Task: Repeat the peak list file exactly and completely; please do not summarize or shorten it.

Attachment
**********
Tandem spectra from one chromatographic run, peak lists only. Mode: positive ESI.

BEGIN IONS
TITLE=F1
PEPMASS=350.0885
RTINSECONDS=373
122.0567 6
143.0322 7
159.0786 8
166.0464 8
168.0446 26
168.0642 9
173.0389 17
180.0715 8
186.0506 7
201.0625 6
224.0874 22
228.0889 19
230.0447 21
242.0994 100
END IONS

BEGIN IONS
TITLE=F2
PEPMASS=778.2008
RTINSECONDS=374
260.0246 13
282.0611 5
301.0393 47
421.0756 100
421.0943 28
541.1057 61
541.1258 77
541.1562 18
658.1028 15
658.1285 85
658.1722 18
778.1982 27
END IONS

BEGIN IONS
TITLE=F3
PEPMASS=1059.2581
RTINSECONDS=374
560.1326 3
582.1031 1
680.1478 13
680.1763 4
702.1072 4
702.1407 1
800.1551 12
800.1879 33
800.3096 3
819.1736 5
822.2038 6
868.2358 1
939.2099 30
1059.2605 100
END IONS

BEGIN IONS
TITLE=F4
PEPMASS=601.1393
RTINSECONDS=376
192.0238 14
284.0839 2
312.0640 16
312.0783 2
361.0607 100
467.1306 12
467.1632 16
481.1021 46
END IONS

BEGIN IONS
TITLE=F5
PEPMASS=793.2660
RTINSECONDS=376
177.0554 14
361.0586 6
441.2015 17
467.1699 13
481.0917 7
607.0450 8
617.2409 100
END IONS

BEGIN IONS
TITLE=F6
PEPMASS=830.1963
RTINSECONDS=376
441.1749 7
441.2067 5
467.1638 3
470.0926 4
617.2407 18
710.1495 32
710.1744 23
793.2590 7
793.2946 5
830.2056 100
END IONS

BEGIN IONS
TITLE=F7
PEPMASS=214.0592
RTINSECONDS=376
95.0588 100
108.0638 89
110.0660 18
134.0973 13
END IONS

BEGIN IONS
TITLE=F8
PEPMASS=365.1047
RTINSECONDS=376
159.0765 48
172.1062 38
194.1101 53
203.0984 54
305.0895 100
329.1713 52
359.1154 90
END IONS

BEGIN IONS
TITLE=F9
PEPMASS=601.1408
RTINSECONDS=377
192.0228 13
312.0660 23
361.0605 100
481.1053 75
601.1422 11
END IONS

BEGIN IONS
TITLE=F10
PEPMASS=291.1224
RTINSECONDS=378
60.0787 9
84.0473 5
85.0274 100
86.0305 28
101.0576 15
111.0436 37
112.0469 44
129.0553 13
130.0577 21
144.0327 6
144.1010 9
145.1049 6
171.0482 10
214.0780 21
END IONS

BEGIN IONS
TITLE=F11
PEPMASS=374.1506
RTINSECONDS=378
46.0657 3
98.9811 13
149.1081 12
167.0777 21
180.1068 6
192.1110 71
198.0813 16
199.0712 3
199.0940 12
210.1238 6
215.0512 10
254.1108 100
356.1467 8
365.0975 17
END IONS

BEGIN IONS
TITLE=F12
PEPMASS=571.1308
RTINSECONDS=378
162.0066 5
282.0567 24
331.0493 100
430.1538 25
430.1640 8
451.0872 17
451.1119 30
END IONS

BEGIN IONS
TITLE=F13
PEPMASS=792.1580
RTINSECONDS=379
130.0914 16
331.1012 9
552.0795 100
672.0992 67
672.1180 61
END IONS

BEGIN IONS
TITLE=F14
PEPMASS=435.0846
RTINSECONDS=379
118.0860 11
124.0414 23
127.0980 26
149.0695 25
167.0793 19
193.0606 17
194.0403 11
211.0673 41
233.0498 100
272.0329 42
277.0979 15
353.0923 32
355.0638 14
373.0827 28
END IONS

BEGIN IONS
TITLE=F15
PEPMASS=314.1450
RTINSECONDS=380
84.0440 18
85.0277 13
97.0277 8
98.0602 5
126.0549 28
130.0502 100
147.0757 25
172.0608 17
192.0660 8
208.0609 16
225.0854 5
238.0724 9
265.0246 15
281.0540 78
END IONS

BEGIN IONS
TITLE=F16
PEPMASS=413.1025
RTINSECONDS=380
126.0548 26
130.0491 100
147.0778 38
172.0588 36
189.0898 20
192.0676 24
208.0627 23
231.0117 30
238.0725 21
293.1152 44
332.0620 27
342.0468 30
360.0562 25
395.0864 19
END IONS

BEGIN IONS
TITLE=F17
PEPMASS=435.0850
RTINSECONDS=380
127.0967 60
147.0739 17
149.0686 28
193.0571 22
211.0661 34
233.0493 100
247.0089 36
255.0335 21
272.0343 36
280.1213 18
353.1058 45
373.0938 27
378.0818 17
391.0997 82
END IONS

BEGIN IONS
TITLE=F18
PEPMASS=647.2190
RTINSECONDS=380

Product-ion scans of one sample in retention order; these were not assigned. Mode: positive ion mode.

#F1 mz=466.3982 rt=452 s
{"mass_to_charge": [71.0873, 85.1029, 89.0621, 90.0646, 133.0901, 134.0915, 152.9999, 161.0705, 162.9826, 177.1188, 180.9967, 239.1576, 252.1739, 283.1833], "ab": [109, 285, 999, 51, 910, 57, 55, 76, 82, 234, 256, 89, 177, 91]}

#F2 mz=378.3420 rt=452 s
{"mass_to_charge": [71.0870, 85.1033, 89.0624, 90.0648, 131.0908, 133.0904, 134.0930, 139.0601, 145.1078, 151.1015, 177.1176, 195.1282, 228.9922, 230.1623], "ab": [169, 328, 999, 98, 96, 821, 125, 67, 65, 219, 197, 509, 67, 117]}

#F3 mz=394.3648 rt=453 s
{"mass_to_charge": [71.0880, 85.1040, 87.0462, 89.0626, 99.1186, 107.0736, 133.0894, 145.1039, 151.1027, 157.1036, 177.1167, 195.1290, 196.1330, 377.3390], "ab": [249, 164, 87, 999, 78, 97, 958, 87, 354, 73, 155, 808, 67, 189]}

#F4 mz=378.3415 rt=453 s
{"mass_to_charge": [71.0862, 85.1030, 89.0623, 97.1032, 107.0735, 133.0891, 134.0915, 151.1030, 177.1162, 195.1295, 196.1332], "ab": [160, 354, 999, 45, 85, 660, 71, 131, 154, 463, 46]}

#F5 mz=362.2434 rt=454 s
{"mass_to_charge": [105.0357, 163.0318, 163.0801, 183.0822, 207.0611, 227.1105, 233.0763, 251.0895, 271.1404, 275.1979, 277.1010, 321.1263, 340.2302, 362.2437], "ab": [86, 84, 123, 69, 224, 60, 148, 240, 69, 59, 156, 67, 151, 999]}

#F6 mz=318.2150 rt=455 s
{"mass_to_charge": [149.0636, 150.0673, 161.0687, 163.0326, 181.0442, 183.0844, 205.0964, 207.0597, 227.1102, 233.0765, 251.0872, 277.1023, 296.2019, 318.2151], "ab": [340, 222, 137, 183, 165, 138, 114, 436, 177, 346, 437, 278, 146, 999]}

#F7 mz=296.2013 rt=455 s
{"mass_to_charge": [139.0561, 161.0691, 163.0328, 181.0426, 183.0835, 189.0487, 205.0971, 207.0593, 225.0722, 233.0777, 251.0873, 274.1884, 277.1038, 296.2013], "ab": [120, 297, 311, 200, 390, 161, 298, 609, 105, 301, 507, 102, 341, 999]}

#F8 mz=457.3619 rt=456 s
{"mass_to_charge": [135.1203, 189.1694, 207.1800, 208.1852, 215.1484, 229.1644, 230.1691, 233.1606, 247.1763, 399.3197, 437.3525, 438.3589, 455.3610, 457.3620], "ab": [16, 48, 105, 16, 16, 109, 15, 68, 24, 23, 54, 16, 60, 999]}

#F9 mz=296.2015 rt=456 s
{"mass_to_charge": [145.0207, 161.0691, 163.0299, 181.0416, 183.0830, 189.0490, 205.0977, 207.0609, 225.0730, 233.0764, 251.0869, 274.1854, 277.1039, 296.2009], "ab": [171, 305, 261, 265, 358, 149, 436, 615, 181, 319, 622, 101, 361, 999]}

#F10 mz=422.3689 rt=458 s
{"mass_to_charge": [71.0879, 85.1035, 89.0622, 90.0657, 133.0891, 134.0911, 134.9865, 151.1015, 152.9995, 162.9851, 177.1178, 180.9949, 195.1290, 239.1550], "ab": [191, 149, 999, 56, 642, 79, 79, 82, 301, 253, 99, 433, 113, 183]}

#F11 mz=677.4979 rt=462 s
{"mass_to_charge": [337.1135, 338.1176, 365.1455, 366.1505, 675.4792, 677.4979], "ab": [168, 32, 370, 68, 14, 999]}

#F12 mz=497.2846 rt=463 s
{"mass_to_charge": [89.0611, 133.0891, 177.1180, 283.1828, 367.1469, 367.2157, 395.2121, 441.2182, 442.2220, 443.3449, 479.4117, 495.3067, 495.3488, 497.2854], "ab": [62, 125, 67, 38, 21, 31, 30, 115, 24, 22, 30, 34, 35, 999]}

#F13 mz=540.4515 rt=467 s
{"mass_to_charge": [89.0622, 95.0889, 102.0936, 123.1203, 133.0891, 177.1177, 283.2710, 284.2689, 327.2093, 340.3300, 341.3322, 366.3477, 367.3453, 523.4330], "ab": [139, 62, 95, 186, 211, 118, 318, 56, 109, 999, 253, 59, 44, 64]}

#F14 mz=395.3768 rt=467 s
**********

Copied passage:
Tandem spectra from one chromatographic run, peak lists only. Mode: positive ESI.

BEGIN IONS
TITLE=F1
PEPMASS=350.0885
RTINSECONDS=373
122.0567 6
143.0322 7
159.0786 8
166.0464 8
168.0446 26
168.0642 9
173.0389 17
180.0715 8
186.0506 7
201.0625 6
224.0874 22
228.0889 19
230.0447 21
242.0994 100
END IONS

BEGIN IONS
TITLE=F2
PEPMASS=778.2008
RTINSECONDS=374
260.0246 13
282.0611 5
301.0393 47
421.0756 100
421.0943 28
541.1057 61
541.1258 77
541.1562 18
658.1028 15
658.1285 85
658.1722 18
778.1982 27
END IONS

BEGIN IONS
TITLE=F3
PEPMASS=1059.2581
RTINSECONDS=374
560.1326 3
582.1031 1
680.1478 13
680.1763 4
702.1072 4
702.1407 1
800.1551 12
800.1879 33
800.3096 3
819.1736 5
822.2038 6
868.2358 1
939.2099 30
1059.2605 100
END IONS

BEGIN IONS
TITLE=F4
PEPMASS=601.1393
RTINSECONDS=376
192.0238 14
284.0839 2
312.0640 16
312.0783 2
361.0607 100
467.1306 12
467.1632 16
481.1021 46
END IONS

BEGIN IONS
TITLE=F5
PEPMASS=793.2660
RTINSECONDS=376
177.0554 14
361.0586 6
441.2015 17
467.1699 13
481.0917 7
607.0450 8
617.2409 100
END IONS

BEGIN IONS
TITLE=F6
PEPMASS=830.1963
RTINSECONDS=376
441.1749 7
441.2067 5
467.1638 3
470.0926 4
617.2407 18
710.1495 32
710.1744 23
793.2590 7
793.2946 5
830.2056 100
END IONS

BEGIN IONS
TITLE=F7
PEPMASS=214.0592
RTINSECONDS=376
95.0588 100
108.0638 89
110.0660 18
134.0973 13
END IONS

BEGIN IONS
TITLE=F8
PEPMASS=365.1047
RTINSECONDS=376
159.0765 48
172.1062 38
194.1101 53
203.0984 54
305.0895 100
329.1713 52
359.1154 90
END IONS

BEGIN IONS
TITLE=F9
PEPMASS=601.1408
RTINSECONDS=377
192.0228 13
312.0660 23
361.0605 100
481.1053 75
601.1422 11
END IONS

BEGIN IONS
TITLE=F10
PEPMASS=291.1224
RTINSECONDS=378
60.0787 9
84.0473 5
85.0274 100
86.0305 28
101.0576 15
111.0436 37
112.0469 44
129.0553 13
130.0577 21
144.0327 6
144.1010 9
145.1049 6
171.0482 10
214.0780 21
END IONS

BEGIN IONS
TITLE=F11
PEPMASS=374.1506
RTINSECONDS=378
46.0657 3
98.9811 13
149.1081 12
167.0777 21
180.1068 6
192.1110 71
198.0813 16
199.0712 3
199.0940 12
210.1238 6
215.0512 10
254.1108 100
356.1467 8
365.0975 17
END IONS

BEGIN IONS
TITLE=F12
PEPMASS=571.1308
RTINSECONDS=378
162.0066 5
282.0567 24
331.0493 100
430.1538 25
430.1640 8
451.0872 17
451.1119 30
END IONS

BEGIN IONS
TITLE=F13
PEPMASS=792.1580
RTINSECONDS=379
130.0914 16
331.1012 9
552.0795 100
672.0992 67
672.1180 61
END IONS

BEGIN IONS
TITLE=F14
PEPMASS=435.0846
RTINSECONDS=379
118.0860 11
124.0414 23
127.0980 26
149.0695 25
167.0793 19
193.0606 17
194.0403 11
211.0673 41
233.0498 100
272.0329 42
277.0979 15
353.0923 32
355.0638 14
373.0827 28
END IONS

BEGIN IONS
TITLE=F15
PEPMASS=314.1450
RTINSECONDS=380
84.0440 18
85.0277 13
97.0277 8
98.0602 5
126.0549 28
130.0502 100
147.0757 25
172.0608 17
192.0660 8
208.0609 16
225.0854 5
238.0724 9
265.0246 15
281.0540 78
END IONS

BEGIN IONS
TITLE=F16
PEPMASS=413.1025
RTINSECONDS=380
126.0548 26
130.0491 100
147.0778 38
172.0588 36
189.0898 20
192.0676 24
208.0627 23
231.0117 30
238.0725 21
293.1152 44
332.0620 27
342.0468 30
360.0562 25
395.0864 19
END IONS

BEGIN IONS
TITLE=F17
PEPMASS=435.0850
RTINSECONDS=380
127.0967 60
147.0739 17
149.0686 28
193.0571 22
211.0661 34
233.0493 100
247.0089 36
255.0335 21
272.0343 36
280.1213 18
353.1058 45
373.0938 27
378.0818 17
391.0997 82
END IONS

BEGIN IONS
TITLE=F18
PEPMASS=647.2190
RTINSECONDS=380

Product-ion scans of one sample in retention order; these were not assigned. Mode: positive ion mode.

#F1 mz=466.3982 rt=452 s
{"mass_to_charge": [71.0873, 85.1029, 89.0621, 90.0646, 133.0901, 134.0915, 152.9999, 161.0705, 162.9826, 177.1188, 180.9967, 239.1576, 252.1739, 283.1833], "ab": [109, 285, 999, 51, 910, 57, 55, 76, 82, 234, 256, 89, 177, 91]}

#F2 mz=378.3420 rt=452 s
{"mass_to_charge": [71.0870, 85.1033, 89.0624, 90.0648, 131.0908, 133.0904, 134.0930, 139.0601, 145.1078, 151.1015, 177.1176, 195.1282, 228.9922, 230.1623], "ab": [169, 328, 999, 98, 96, 821, 125, 67, 65, 219, 197, 509, 67, 117]}

#F3 mz=394.3648 rt=453 s
{"mass_to_charge": [71.0880, 85.1040, 87.0462, 89.0626, 99.1186, 107.0736, 133.0894, 145.1039, 151.1027, 157.1036, 177.1167, 195.1290, 196.1330, 377.3390], "ab": [249, 164, 87, 999, 78, 97, 958, 87, 354, 73, 155, 808, 67, 189]}

#F4 mz=378.3415 rt=453 s
{"mass_to_charge": [71.0862, 85.1030, 89.0623, 97.1032, 107.0735, 133.0891, 134.0915, 151.1030, 177.1162, 195.1295, 196.1332], "ab": [160, 354, 999, 45, 85, 660, 71, 131, 154, 463, 46]}

#F5 mz=362.2434 rt=454 s
{"mass_to_charge": [105.0357, 163.0318, 163.0801, 183.0822, 207.0611, 227.1105, 233.0763, 251.0895, 271.1404, 275.1979, 277.1010, 321.1263, 340.2302, 362.2437], "ab": [86, 84, 123, 69, 224, 60, 148, 240, 69, 59, 156, 67, 151, 999]}

#F6 mz=318.2150 rt=455 s
{"mass_to_charge": [149.0636, 150.0673, 161.0687, 163.0326, 181.0442, 183.0844, 205.0964, 207.0597, 227.1102, 233.0765, 251.0872, 277.1023, 296.2019, 318.2151], "ab": [340, 222, 137, 183, 165, 138, 114, 436, 177, 346, 437, 278, 146, 999]}

#F7 mz=296.2013 rt=455 s
{"mass_to_charge": [139.0561, 161.0691, 163.0328, 181.0426, 183.0835, 189.0487, 205.0971, 207.0593, 225.0722, 233.0777, 251.0873, 274.1884, 277.1038, 296.2013], "ab": [120, 297, 311, 200, 390, 161, 298, 609, 105, 301, 507, 102, 341, 999]}

#F8 mz=457.3619 rt=456 s
{"mass_to_charge": [135.1203, 189.1694, 207.1800, 208.1852, 215.1484, 229.1644, 230.1691, 233.1606, 247.1763, 399.3197, 437.3525, 438.3589, 455.3610, 457.3620], "ab": [16, 48, 105, 16, 16, 109, 15, 68, 24, 23, 54, 16, 60, 999]}

#F9 mz=296.2015 rt=456 s
{"mass_to_charge": [145.0207, 161.0691, 163.0299, 181.0416, 183.0830, 189.0490, 205.0977, 207.0609, 225.0730, 233.0764, 251.0869, 274.1854, 277.1039, 296.2009], "ab": [171, 305, 261, 265, 358, 149, 436, 615, 181, 319, 622, 101, 361, 999]}

#F10 mz=422.3689 rt=458 s
{"mass_to_charge": [71.0879, 85.1035, 89.0622, 90.0657, 133.0891, 134.0911, 134.9865, 151.1015, 152.9995, 162.9851, 177.1178, 180.9949, 195.1290, 239.1550], "ab": [191, 149, 999, 56, 642, 79, 79, 82, 301, 253, 99, 433, 113, 183]}

#F11 mz=677.4979 rt=462 s
{"mass_to_charge": [337.1135, 338.1176, 365.1455, 366.1505, 675.4792, 677.4979], "ab": [168, 32, 370, 68, 14, 999]}

#F12 mz=497.2846 rt=463 s
{"mass_to_charge": [89.0611, 133.0891, 177.1180, 283.1828, 367.1469, 367.2157, 395.2121, 441.2182, 442.2220, 443.3449, 479.4117, 495.3067, 495.3488, 497.2854], "ab": [62, 125, 67, 38, 21, 31, 30, 115, 24, 22, 30, 34, 35, 999]}

#F13 mz=540.4515 rt=467 s
{"mass_to_charge": [89.0622, 95.0889, 102.0936, 123.1203, 133.0891, 177.1177, 283.2710, 284.2689, 327.2093, 340.3300, 341.3322, 366.3477, 367.3453, 523.4330], "ab": [139, 62, 95, 186, 211, 118, 318, 56, 109, 999, 253, 59, 44, 64]}

#F14 mz=395.3768 rt=467 s